Renewable Energy in Asia – The Landscape for Investments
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20 May 2021 – by Eric Koons
Renewable energy investment is booming. Since 2015, global investments have totalled over $300 billion annually. In the last few years this has been about three times the investment in fossil fuels. A new technology replacing an old one. No longer just an environmental play, clean energy investment is now firmly about making money.
Asia is a big part of the boom. In 2017, about USD $150 billion was invested in Asia alone, more than 40% of the global total. So, are there still opportunities to invest in the energy sector in Asia? And what are the challenges?
Renewable energy Investment in Asia
From 2011 to 2015, the major clean and green energy investment region shifted from Europe to Asia. With the two most populous countries in the world, and a host of other nations, this isn’t going to change anytime soon.
China: Clean Energy Financing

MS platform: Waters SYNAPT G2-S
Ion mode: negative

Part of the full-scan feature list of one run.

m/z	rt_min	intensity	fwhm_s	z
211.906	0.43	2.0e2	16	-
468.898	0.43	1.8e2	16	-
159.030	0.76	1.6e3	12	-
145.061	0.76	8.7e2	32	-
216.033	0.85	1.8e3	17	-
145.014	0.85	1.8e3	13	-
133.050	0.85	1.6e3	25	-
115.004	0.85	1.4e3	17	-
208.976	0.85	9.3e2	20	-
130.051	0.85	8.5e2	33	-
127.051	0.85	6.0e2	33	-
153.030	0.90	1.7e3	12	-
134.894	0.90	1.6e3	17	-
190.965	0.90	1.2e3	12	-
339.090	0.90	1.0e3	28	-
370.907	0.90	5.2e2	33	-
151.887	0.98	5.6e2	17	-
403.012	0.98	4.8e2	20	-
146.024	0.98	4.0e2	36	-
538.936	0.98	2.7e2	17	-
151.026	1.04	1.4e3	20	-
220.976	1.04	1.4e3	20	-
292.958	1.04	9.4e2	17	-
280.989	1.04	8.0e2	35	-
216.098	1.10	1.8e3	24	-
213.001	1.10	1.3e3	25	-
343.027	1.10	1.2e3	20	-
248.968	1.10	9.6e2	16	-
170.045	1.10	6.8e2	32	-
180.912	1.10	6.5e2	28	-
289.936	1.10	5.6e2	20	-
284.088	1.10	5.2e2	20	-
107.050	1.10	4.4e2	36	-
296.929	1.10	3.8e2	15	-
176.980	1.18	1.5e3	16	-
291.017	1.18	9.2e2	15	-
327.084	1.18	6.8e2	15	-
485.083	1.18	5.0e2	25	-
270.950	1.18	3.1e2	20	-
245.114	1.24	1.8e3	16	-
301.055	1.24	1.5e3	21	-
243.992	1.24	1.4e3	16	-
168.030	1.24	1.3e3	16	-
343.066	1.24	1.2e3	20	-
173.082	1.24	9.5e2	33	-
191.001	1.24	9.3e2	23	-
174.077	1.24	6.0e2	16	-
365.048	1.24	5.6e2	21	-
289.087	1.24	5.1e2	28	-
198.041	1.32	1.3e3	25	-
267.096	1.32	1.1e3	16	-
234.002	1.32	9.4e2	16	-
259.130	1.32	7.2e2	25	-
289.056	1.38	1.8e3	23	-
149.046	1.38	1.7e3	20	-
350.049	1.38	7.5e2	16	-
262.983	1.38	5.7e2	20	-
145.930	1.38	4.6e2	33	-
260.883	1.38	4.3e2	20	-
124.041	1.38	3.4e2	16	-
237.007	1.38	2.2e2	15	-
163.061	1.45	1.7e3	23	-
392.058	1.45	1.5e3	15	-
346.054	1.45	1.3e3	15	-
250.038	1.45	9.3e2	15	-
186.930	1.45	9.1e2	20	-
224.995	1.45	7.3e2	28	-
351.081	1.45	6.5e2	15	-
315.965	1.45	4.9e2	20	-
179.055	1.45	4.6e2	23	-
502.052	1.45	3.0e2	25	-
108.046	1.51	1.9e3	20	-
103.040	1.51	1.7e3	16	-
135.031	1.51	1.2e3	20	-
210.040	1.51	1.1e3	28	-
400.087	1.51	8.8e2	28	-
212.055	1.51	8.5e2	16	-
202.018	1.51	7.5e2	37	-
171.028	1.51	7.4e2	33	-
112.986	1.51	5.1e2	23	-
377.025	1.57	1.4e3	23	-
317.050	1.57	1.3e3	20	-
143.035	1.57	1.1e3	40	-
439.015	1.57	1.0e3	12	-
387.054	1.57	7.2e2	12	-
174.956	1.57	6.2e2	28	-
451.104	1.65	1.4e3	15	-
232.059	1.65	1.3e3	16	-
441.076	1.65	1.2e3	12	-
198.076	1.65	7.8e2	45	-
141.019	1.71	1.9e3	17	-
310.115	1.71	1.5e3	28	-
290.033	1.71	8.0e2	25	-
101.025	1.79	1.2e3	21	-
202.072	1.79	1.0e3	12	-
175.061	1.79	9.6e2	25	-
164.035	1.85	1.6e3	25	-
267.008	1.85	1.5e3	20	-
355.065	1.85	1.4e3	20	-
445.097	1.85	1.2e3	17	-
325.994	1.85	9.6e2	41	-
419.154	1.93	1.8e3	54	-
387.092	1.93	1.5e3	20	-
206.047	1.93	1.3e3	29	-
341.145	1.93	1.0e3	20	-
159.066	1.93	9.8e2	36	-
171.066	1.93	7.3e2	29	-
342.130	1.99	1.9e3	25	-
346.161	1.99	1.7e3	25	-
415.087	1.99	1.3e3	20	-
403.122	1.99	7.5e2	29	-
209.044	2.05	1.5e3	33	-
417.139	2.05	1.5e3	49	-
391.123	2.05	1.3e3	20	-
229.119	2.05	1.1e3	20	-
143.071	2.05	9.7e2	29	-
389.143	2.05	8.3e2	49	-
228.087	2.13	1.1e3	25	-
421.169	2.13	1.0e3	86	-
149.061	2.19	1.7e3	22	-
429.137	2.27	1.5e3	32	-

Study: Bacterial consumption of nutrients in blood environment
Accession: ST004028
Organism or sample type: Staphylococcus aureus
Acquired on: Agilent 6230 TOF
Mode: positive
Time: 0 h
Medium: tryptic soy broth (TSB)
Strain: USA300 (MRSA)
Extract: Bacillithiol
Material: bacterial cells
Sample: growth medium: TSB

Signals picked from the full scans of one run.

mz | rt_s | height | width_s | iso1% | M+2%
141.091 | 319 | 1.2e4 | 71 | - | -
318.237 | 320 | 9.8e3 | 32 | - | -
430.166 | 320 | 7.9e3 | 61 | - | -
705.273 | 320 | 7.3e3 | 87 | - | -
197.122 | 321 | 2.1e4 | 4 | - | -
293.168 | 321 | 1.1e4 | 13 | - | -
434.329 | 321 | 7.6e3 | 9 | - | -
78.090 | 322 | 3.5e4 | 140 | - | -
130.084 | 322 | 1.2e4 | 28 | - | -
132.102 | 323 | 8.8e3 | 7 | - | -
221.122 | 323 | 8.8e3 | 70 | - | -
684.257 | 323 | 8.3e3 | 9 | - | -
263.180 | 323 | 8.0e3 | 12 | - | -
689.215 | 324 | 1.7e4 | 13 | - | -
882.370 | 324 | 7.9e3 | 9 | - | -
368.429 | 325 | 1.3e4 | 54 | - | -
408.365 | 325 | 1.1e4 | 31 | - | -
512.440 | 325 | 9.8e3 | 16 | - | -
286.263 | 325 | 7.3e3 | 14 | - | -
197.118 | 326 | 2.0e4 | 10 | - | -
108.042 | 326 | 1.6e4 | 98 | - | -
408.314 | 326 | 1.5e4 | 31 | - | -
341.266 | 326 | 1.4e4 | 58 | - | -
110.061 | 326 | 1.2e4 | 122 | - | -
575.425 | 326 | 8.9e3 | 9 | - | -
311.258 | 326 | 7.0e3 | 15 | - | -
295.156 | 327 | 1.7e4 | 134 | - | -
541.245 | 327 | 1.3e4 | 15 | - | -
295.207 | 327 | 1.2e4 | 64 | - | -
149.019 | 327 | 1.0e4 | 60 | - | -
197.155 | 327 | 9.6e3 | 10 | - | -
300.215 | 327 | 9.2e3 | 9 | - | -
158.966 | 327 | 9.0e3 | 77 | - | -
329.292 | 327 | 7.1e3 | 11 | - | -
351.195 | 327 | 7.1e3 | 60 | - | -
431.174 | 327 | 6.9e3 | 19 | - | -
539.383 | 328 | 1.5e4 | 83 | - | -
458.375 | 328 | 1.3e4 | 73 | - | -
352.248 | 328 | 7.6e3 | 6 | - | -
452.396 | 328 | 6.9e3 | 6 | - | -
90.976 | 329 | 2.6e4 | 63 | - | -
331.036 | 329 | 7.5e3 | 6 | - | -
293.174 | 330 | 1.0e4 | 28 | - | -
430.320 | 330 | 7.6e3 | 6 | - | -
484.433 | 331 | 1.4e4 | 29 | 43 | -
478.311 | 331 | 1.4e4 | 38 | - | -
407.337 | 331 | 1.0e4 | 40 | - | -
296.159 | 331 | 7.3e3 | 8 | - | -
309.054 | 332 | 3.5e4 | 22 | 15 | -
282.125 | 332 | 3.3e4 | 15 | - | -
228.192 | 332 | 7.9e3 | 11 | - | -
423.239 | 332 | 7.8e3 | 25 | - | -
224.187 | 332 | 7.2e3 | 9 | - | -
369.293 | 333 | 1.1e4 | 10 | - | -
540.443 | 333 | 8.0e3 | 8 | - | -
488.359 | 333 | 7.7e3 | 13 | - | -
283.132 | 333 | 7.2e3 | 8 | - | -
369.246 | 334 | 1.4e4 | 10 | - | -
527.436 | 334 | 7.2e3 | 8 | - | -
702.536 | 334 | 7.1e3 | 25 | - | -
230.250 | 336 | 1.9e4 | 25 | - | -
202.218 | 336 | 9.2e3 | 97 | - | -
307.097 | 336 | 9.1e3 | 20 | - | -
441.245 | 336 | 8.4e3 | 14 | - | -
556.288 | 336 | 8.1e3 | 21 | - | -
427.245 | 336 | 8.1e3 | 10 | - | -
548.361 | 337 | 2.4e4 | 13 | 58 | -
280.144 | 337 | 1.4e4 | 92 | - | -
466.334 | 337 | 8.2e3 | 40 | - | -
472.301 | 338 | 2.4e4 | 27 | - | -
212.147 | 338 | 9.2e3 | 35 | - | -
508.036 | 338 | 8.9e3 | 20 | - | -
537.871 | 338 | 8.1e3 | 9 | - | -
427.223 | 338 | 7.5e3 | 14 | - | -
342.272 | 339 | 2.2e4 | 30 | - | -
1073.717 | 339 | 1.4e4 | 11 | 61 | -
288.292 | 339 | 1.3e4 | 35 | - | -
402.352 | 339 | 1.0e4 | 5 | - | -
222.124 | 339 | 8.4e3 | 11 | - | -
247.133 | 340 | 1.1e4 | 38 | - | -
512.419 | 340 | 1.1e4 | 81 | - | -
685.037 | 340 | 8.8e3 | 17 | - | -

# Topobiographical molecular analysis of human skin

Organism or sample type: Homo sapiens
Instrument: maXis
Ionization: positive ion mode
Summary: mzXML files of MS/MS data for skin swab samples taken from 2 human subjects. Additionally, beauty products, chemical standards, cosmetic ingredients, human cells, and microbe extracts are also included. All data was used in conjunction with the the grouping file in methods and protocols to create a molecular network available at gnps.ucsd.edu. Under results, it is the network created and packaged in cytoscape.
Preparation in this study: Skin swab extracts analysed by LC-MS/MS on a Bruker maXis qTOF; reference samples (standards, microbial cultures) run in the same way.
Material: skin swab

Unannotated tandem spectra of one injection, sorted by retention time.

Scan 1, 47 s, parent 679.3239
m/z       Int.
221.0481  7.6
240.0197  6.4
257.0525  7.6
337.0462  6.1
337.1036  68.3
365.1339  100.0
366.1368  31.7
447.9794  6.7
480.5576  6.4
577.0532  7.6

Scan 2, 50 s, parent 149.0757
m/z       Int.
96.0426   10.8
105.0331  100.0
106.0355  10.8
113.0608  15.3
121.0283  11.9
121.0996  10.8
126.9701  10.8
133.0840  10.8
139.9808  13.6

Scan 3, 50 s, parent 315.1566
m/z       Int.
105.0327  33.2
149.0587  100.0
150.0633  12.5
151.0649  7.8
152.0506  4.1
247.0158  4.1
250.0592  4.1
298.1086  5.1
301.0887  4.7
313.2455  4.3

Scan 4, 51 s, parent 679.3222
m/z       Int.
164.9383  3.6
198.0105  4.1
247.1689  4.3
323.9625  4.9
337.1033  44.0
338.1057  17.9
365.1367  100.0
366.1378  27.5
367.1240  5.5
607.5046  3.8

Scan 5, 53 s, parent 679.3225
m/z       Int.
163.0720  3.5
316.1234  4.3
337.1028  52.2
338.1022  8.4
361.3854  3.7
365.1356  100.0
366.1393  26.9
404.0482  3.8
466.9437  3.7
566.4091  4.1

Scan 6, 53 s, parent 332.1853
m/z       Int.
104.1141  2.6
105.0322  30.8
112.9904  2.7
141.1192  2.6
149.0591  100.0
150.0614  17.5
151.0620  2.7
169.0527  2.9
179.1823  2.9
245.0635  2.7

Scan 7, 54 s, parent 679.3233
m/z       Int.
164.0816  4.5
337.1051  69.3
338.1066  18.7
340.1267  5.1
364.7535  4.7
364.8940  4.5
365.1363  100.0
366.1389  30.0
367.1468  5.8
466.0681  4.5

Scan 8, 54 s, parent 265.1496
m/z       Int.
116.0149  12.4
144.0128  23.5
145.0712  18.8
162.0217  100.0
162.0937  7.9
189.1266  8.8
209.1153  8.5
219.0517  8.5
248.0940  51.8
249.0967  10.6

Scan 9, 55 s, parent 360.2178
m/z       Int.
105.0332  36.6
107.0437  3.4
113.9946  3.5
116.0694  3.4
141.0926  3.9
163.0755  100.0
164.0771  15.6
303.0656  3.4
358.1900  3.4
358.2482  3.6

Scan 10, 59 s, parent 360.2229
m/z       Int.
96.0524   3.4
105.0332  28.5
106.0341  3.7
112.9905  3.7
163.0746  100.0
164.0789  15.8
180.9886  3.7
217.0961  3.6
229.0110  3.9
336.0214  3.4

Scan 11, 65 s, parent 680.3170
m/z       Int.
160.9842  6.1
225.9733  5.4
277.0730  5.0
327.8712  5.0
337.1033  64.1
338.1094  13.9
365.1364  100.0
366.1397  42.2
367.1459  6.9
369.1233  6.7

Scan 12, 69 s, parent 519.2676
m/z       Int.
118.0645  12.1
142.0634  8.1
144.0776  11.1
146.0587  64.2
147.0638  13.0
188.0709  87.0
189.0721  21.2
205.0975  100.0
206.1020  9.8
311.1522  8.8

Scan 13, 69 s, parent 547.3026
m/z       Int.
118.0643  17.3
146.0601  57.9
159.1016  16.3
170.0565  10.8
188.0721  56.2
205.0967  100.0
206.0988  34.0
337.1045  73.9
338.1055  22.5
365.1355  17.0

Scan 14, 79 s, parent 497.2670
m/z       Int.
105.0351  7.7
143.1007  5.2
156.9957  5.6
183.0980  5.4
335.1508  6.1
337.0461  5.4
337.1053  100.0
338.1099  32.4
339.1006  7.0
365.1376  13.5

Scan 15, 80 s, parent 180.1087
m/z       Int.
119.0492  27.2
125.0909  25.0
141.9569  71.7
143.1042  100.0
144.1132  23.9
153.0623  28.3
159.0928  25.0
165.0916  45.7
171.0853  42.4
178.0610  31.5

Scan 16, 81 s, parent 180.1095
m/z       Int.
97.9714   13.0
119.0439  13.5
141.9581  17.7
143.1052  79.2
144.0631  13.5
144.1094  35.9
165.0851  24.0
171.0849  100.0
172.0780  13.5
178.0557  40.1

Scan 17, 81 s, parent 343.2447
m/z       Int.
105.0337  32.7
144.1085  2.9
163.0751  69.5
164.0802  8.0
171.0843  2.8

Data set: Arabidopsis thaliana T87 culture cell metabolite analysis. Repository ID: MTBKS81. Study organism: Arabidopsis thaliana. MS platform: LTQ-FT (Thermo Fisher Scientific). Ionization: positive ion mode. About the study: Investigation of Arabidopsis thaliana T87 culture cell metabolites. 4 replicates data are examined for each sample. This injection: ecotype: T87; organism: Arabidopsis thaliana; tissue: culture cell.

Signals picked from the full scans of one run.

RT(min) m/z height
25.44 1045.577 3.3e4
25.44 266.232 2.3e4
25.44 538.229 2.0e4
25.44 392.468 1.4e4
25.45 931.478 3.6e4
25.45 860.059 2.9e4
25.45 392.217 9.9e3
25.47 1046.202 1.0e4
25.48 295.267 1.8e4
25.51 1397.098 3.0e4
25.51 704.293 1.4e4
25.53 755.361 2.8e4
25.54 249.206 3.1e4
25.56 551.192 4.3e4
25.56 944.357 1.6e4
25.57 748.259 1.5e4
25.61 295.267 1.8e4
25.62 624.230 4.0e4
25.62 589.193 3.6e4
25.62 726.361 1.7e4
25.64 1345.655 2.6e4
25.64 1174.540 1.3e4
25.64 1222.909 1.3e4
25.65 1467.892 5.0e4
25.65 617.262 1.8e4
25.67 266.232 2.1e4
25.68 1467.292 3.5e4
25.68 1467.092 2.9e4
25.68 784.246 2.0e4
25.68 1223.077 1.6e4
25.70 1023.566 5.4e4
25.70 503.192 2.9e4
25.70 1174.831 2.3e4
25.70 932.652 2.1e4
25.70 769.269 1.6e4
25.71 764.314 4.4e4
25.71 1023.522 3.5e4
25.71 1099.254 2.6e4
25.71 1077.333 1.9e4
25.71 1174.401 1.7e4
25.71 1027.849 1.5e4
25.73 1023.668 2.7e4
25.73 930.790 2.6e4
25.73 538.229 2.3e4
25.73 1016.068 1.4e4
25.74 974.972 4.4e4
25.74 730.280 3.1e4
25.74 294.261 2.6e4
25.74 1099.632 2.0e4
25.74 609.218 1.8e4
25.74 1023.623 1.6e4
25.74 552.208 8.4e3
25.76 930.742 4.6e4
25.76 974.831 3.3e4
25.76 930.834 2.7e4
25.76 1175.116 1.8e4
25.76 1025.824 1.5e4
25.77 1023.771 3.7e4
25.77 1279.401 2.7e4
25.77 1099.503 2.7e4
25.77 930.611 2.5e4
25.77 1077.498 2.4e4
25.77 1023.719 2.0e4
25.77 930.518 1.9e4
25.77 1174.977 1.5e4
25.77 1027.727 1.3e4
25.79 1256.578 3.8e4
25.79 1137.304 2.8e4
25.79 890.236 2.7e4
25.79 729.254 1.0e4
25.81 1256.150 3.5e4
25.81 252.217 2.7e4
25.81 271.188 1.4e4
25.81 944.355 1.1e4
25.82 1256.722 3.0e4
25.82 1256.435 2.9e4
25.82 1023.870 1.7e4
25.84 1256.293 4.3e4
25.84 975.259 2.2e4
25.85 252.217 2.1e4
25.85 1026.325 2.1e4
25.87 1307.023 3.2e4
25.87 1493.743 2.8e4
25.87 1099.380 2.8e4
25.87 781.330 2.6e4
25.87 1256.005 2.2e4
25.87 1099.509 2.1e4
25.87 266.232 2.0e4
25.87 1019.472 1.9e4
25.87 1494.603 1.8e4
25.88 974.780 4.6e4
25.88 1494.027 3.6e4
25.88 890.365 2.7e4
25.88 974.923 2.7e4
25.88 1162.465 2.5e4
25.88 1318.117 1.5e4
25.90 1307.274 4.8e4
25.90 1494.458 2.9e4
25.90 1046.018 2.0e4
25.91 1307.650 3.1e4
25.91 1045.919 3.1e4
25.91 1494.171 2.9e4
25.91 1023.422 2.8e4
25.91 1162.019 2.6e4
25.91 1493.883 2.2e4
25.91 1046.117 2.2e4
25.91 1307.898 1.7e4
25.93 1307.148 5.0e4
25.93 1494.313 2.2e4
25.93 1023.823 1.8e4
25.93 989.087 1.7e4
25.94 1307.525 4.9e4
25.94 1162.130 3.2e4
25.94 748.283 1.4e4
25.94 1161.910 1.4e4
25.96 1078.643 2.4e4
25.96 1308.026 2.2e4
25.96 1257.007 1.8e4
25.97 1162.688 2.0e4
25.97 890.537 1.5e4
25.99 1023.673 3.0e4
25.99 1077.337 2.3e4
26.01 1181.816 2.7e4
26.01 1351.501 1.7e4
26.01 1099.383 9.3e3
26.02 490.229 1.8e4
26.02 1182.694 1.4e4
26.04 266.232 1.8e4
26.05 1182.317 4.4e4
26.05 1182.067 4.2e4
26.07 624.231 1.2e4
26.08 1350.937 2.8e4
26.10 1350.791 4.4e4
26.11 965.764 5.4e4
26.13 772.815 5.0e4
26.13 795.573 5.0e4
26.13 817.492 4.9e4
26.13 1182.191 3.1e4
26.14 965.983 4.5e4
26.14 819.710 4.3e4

China is the undisputed global leader in clean energy and the champion of renewable energy in Asia. In 2017, 45% of global renewable energy investment was in China: USD $145.9 billion. This dropped to a still-impressive USD $91.5 billion in 2018 (32% of global) due to a change in feed-in tariff policy, falling costs of solar energy and different timing of investments.
With its recent announcement of a 2060 target for net-zero emissions, China’s investment in renewable energy fossil fuel based power plants is only going to continue. For China to reach 26% renewable energy in 2030, it has been estimated that ~ USD $145 billion investment each year will be required.
India: Clean Energy Investments
India remained the fifth-largest investment market for renewable energy in 2018, with USD $15.4 billion invested, down slightly from USD $18.3 billion in 2017.
But India has big plans for their renewable power and energy sources. The government announced last year that their energy sector would need USD $330 billion in renewable energy investment over the next decade to achieve its renewable energy targets.
South-East Asia (ASEAN) & Renewable Energy